Finding the free digital planners was a God send. In the first day or two I was able to play with them in their original format just to see if they were functional on my system with apps I had or could afford. Since it was functional, the rest was about whether I could alter it for my needs. There will never be a planner exactly the way I want it to be, digital or paper, so altering it is a necessity.
Since I’m not selling the planner and only altering it for my personal use and the planner is free, I felt I could share one or two pages here so you could get an idea of what I’m writing about. If you are interested in this planner or the other one above, I recommend joining Boho Berry Digital Planners group. You can find them in the resources provided in the Friday Freebies.
I am SO VERY GRATEFUL for the digital planners which people have created and share freely. Doing so enabled me to explore digital planners without spending any money since I wasn’t sure if this would be something I would stick with. I also wasn’t sure if I could find software within my price range which would allow me to do the alterations I needed for my purposes. The digital planners I have come across are reasonably priced so I might find myself buying one at some point in the future, if I don’t want to create my own. Even so, I would still have to alter a purchased digital planner for my personal needs.
As it turns out, I only need to purchase one application and it is a one-time fee under CA$70, unlike many applications today which are cloud based and now require monthly/yearly subscription fees. For someone on a restricted budget, I am so thankful I can still find applications I can download and use on my computer. I totally get the need for cloud based applications but I feel these companies are doing a disservice to those who don’t need it or are restricted financially. Okay, I’m getting off my soapbox. lol
You might be wondering how much time this takes compared to a handwritten journal/planner or just using MS Word like I was using. There is, of course, a learning curve which means it will take some time initially to learn how to work with the digital planners and which software/apps you prefer to use. The time it takes to learn depends upon your current skill level with the computer/tablet/iPad you are using and how comfortable you are with working with and altering graphics.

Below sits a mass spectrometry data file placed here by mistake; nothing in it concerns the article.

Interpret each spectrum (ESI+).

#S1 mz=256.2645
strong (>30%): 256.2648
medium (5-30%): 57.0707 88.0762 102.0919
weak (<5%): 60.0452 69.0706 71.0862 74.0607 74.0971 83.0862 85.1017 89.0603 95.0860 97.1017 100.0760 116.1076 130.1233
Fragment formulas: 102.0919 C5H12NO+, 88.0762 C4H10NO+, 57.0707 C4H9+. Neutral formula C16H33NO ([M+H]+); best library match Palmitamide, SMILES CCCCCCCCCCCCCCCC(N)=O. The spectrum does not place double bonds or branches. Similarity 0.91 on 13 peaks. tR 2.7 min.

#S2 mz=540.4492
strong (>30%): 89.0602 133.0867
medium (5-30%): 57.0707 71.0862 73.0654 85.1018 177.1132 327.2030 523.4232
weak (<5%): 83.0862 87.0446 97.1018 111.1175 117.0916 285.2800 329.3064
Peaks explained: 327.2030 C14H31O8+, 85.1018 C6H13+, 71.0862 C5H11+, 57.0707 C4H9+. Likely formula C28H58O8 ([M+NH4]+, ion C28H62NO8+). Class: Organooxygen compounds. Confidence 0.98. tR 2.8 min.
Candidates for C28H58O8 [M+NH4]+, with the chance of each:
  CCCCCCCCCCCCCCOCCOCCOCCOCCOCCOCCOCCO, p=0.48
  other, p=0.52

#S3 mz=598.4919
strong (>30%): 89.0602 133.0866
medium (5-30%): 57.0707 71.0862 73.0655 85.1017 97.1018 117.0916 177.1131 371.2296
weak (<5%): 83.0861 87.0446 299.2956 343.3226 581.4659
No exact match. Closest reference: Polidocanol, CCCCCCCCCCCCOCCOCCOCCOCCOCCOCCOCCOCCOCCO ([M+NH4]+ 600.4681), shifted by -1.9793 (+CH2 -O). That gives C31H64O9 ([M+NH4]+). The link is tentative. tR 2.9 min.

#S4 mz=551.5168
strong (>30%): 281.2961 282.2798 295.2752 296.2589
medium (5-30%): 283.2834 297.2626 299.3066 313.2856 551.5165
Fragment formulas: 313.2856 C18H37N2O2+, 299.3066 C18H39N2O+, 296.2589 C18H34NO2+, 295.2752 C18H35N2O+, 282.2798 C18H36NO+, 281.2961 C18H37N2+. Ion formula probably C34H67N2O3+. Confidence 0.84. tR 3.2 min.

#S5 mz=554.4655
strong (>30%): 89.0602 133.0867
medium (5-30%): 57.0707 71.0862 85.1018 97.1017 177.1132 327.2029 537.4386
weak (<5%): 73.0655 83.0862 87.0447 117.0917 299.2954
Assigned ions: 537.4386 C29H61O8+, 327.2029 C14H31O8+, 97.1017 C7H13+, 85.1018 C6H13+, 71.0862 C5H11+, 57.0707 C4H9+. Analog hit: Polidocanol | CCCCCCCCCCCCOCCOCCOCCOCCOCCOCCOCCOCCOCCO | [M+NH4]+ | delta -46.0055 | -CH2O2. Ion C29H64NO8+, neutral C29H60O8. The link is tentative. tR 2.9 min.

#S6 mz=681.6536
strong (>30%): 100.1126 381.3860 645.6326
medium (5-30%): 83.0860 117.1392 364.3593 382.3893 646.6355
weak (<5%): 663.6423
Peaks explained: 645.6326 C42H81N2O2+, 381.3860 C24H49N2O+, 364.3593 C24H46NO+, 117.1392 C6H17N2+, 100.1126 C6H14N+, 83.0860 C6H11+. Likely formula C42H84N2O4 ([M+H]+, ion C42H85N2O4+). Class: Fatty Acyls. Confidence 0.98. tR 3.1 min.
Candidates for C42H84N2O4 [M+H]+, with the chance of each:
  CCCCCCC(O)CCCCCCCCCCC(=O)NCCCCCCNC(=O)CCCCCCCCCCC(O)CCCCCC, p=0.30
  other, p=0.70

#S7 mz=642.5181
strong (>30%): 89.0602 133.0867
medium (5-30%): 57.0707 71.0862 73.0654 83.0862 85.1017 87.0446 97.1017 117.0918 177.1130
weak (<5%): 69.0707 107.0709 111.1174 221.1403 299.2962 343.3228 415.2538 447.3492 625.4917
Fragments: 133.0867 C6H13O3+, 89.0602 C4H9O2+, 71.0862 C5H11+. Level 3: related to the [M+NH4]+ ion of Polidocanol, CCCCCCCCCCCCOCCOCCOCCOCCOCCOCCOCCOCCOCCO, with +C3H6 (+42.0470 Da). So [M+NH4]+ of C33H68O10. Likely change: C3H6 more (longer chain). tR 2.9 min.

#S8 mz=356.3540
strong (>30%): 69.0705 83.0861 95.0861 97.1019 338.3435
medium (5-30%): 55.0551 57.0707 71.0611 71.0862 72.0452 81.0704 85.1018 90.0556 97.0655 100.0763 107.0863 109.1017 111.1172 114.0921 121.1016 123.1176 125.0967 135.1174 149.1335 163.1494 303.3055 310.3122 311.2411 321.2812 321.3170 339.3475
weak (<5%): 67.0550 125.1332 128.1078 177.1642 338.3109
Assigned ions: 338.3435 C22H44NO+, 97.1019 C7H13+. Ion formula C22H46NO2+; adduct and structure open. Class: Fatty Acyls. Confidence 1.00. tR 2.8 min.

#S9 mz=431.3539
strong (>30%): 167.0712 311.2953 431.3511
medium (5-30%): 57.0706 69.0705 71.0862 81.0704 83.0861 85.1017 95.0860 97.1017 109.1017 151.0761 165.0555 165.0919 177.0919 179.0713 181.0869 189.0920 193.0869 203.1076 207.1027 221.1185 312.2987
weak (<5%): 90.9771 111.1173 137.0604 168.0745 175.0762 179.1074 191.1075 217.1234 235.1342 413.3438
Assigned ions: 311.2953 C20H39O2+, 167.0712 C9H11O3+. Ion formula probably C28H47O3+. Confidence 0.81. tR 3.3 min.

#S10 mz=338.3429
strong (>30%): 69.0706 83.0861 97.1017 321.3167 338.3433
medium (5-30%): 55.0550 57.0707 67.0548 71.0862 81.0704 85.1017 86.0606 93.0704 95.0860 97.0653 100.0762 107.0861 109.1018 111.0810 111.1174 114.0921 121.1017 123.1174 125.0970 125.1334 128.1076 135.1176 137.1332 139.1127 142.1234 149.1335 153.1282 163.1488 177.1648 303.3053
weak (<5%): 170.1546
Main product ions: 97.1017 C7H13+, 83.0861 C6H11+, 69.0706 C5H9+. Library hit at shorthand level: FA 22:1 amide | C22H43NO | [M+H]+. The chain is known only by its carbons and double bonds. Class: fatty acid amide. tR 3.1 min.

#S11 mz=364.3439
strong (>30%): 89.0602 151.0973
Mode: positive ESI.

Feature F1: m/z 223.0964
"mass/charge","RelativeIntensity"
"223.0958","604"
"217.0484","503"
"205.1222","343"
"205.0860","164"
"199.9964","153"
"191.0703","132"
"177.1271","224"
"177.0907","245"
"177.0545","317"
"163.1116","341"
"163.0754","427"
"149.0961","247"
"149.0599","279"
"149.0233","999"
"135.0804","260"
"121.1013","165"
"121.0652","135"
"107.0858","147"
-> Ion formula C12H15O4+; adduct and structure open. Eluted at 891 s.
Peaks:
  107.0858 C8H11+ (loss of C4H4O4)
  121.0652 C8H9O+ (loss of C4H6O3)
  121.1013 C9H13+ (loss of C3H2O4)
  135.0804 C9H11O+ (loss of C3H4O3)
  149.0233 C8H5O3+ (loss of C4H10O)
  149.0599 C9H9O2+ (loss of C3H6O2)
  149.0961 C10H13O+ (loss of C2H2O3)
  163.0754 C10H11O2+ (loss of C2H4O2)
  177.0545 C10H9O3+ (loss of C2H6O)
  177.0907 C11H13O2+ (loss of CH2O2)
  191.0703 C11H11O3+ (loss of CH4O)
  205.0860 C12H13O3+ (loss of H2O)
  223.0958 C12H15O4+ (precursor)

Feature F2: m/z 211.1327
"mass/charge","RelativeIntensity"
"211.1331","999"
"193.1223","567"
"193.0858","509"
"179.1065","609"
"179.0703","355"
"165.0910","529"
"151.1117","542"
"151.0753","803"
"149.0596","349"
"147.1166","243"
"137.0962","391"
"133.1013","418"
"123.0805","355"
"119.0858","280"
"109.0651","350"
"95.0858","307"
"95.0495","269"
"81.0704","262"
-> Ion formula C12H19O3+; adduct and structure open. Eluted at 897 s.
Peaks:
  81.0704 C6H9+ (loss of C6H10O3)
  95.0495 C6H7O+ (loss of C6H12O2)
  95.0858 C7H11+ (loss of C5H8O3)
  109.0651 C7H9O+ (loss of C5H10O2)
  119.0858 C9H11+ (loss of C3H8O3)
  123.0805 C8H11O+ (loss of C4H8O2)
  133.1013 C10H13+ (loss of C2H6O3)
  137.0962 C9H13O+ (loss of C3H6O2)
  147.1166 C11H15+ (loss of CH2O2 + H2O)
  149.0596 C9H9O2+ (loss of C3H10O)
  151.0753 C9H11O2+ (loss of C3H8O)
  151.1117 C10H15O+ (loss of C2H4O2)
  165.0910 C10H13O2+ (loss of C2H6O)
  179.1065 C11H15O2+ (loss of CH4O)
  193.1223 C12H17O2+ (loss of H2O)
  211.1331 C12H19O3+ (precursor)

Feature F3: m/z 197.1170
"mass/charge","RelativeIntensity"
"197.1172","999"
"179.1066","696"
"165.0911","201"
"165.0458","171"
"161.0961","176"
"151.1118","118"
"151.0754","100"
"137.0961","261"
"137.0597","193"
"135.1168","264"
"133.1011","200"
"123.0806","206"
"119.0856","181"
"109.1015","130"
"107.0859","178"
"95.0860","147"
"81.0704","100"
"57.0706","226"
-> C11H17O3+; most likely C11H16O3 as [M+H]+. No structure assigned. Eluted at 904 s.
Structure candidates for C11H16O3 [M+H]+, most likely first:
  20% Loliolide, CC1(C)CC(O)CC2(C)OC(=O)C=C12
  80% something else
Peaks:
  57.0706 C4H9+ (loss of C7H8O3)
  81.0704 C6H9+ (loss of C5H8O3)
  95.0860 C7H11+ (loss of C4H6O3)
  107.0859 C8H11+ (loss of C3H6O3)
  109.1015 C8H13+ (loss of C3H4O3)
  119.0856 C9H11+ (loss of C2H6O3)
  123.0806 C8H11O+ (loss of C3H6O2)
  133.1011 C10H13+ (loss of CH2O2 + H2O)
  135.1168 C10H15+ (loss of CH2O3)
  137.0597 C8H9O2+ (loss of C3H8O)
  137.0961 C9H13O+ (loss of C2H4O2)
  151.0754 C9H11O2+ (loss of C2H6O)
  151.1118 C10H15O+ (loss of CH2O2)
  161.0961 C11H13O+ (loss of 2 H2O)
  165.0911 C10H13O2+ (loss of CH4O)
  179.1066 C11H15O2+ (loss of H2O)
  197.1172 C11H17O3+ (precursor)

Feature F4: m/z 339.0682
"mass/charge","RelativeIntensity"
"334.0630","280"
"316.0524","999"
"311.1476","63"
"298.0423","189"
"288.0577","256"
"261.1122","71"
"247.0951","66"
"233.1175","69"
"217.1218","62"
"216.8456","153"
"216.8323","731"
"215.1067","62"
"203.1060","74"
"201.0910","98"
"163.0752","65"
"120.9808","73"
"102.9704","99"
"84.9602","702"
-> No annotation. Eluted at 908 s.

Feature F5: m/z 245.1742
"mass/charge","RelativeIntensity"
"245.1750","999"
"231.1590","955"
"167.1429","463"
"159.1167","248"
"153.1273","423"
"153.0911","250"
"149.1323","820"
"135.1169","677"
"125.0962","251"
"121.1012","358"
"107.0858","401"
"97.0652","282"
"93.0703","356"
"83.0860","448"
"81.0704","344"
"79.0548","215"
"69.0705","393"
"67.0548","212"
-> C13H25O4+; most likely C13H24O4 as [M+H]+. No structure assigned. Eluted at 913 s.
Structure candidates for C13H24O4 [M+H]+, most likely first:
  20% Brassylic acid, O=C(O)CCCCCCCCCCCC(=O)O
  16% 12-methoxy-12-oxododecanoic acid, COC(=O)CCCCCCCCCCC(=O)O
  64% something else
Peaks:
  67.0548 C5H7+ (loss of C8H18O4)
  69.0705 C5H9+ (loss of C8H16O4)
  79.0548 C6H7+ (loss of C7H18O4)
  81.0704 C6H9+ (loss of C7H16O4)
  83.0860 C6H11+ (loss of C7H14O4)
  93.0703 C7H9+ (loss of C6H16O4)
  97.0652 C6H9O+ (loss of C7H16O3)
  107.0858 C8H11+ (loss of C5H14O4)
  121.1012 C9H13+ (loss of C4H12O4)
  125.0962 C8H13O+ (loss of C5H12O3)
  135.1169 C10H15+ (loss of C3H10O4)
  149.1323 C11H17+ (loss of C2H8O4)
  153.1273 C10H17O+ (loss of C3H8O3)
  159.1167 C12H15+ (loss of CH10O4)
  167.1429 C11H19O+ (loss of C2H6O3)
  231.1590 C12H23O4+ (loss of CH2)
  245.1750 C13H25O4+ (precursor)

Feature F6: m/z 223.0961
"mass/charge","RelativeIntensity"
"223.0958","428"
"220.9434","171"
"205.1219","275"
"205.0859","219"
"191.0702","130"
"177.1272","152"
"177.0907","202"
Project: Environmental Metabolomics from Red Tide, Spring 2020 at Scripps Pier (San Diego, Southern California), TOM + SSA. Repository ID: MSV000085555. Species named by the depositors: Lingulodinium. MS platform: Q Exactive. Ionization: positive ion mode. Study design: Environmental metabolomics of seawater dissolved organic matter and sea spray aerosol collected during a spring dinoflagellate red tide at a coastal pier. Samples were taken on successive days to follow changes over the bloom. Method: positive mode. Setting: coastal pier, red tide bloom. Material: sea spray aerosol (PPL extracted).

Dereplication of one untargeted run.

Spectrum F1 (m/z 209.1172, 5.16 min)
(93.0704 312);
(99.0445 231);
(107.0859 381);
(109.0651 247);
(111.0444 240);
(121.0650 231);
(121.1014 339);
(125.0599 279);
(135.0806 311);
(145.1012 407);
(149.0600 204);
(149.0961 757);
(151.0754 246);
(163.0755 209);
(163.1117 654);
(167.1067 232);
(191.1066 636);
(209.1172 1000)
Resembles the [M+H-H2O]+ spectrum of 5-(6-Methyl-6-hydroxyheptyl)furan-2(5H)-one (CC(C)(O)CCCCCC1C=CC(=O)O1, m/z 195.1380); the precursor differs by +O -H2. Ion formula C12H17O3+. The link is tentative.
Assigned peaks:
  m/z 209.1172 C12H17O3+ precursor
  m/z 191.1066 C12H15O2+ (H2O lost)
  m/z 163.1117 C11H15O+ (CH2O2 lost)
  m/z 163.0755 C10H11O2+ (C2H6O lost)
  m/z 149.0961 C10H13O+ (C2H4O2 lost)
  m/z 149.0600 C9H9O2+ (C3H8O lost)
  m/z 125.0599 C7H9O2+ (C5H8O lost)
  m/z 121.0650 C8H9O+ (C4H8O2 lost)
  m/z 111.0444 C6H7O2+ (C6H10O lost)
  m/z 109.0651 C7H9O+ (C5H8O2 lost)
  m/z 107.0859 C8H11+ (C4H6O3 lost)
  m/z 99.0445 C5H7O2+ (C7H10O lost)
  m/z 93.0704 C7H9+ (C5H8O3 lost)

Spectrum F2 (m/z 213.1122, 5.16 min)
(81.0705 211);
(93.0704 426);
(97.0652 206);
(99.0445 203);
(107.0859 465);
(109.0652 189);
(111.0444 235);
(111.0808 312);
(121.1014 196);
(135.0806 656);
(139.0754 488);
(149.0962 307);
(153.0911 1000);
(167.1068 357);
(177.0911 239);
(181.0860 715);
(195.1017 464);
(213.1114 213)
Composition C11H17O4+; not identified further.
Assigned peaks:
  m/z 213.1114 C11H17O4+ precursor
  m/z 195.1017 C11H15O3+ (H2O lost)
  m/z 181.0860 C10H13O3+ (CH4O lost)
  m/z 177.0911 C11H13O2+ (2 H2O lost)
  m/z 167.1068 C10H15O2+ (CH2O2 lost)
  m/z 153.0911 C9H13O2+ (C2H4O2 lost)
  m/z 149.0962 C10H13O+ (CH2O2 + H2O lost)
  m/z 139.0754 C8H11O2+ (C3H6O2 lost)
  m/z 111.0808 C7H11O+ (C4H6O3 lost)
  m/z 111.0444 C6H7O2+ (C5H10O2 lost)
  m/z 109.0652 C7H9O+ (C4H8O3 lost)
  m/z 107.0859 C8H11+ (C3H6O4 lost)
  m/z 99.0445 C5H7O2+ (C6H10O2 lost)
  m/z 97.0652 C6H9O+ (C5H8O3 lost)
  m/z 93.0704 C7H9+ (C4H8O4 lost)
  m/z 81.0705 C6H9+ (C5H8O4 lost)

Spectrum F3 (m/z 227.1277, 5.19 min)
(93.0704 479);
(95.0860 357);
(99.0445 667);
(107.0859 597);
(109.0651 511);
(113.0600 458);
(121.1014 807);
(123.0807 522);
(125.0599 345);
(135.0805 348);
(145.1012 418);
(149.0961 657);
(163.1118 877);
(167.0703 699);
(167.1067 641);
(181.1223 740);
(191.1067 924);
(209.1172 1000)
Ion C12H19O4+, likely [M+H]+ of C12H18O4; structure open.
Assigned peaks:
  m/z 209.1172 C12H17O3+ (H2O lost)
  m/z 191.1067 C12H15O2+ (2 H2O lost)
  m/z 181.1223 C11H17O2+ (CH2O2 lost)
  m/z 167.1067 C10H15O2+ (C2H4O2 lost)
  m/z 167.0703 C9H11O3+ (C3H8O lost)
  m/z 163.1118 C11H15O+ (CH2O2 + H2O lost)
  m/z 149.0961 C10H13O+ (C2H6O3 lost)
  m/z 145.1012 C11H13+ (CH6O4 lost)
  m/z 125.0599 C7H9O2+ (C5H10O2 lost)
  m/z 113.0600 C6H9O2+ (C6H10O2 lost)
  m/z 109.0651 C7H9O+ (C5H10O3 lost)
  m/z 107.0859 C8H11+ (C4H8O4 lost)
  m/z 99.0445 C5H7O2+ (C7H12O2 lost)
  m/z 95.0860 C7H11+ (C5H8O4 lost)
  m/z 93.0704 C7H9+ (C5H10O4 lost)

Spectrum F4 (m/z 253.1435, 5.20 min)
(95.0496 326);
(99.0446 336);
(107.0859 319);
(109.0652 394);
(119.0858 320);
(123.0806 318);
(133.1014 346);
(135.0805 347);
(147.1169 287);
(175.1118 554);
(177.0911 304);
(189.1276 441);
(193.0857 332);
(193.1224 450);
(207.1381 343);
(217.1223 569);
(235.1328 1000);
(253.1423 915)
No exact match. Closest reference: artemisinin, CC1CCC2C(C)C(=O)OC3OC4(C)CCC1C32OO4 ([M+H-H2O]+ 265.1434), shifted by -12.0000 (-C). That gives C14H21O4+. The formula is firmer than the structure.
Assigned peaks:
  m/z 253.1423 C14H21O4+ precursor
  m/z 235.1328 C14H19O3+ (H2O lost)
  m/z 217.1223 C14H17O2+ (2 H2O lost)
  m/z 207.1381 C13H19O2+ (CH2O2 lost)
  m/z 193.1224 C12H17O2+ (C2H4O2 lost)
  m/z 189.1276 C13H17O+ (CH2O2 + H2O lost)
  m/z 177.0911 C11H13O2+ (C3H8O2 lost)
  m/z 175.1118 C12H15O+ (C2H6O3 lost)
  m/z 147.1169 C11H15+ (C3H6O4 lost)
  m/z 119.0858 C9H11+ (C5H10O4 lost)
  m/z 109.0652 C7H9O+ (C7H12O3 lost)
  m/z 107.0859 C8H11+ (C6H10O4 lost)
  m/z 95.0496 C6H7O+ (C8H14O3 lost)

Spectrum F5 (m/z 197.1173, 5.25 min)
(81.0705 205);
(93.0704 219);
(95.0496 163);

I do recommend trying several different applications (you can usually download free trial versions) if they are within your budget. I have some older software programs to experiment with which I purchased when I had the money. These programs are now cloud based so I don’t have the more updated software. They were enough to use for comparison with other programs so I could determine which programs worked best and whether I wanted to spend the money to upgrade any of them or buy a different one. Discovering a far less expensive program was another God send (it was mentioned in the Facebook group by someone). This program is much easier to use than the more expensive ones which means it greatly reduces the time to learn it. It also means once I’ve learned it, the time to create my pages from beginning to end is fairly equal to if not better than making them by hand. I was only using the bare nuts and bolts of MS Word so it was no where near as pretty. Any increased time in my planner to create beauty makes my artist’s brain sing with joy.
I was able to do my morning bible study in the same amount of time I was doing it before when writing my reflections in MS Word and adding my notes in my journaling bible. This can easily replace that process without increasing my time with that task.
My daily journaling may take more or less time depending on how creative I get. Even if it takes a bit more time, it will be worth it because of the added benefits I get with having it all in a searchable PDF format. I can’t stress this enough. Granted MS Word is searchable but I had some in MS Word and some in handwritten form. I went to MS Word originally so I could ease the strain on my wrist when I was doing my morning pages. Then I realized I could search it when I wanted to refer back to past entries. But my bible studies and my calendar which has my appointments, work schedule and bible reading noted in it, was handwritten. These were not searchable which made it really difficult to find anything I need to go back and reference. I tried indexing but that didn’t help. Plus, I can have all my journals in one place.
What can I say, I’m a digital girl at heart, and it turns out I was wrong. Digital planners/journals ARE for me, they satisfy my artist, writer and analytical minds.
Well, here is a bit of an update. I discovered if I save my PDF in Xodo as a flattened file then all my entries I made in Xodo are made permanent and can then be selected to be highlighted, underlined or other things. It also reduced the size of the file significantly. The good thing is I can still open the PDF up in my graphic designer program with all its layers in tact.
Okay…. so….. I’m learning more than one thing in a day…..
In case you are wondering, the graphic designer program I found is called Affinity Designer. Every time I work with it, I’m amazed with its functionality.
The three programs I’m using on my Windows 10 computer for working with my digital planner are:
- Affinity Designer
- Foxit Phantom PDF
I tried a few others but these gave me the functionality I desired and are within my budget.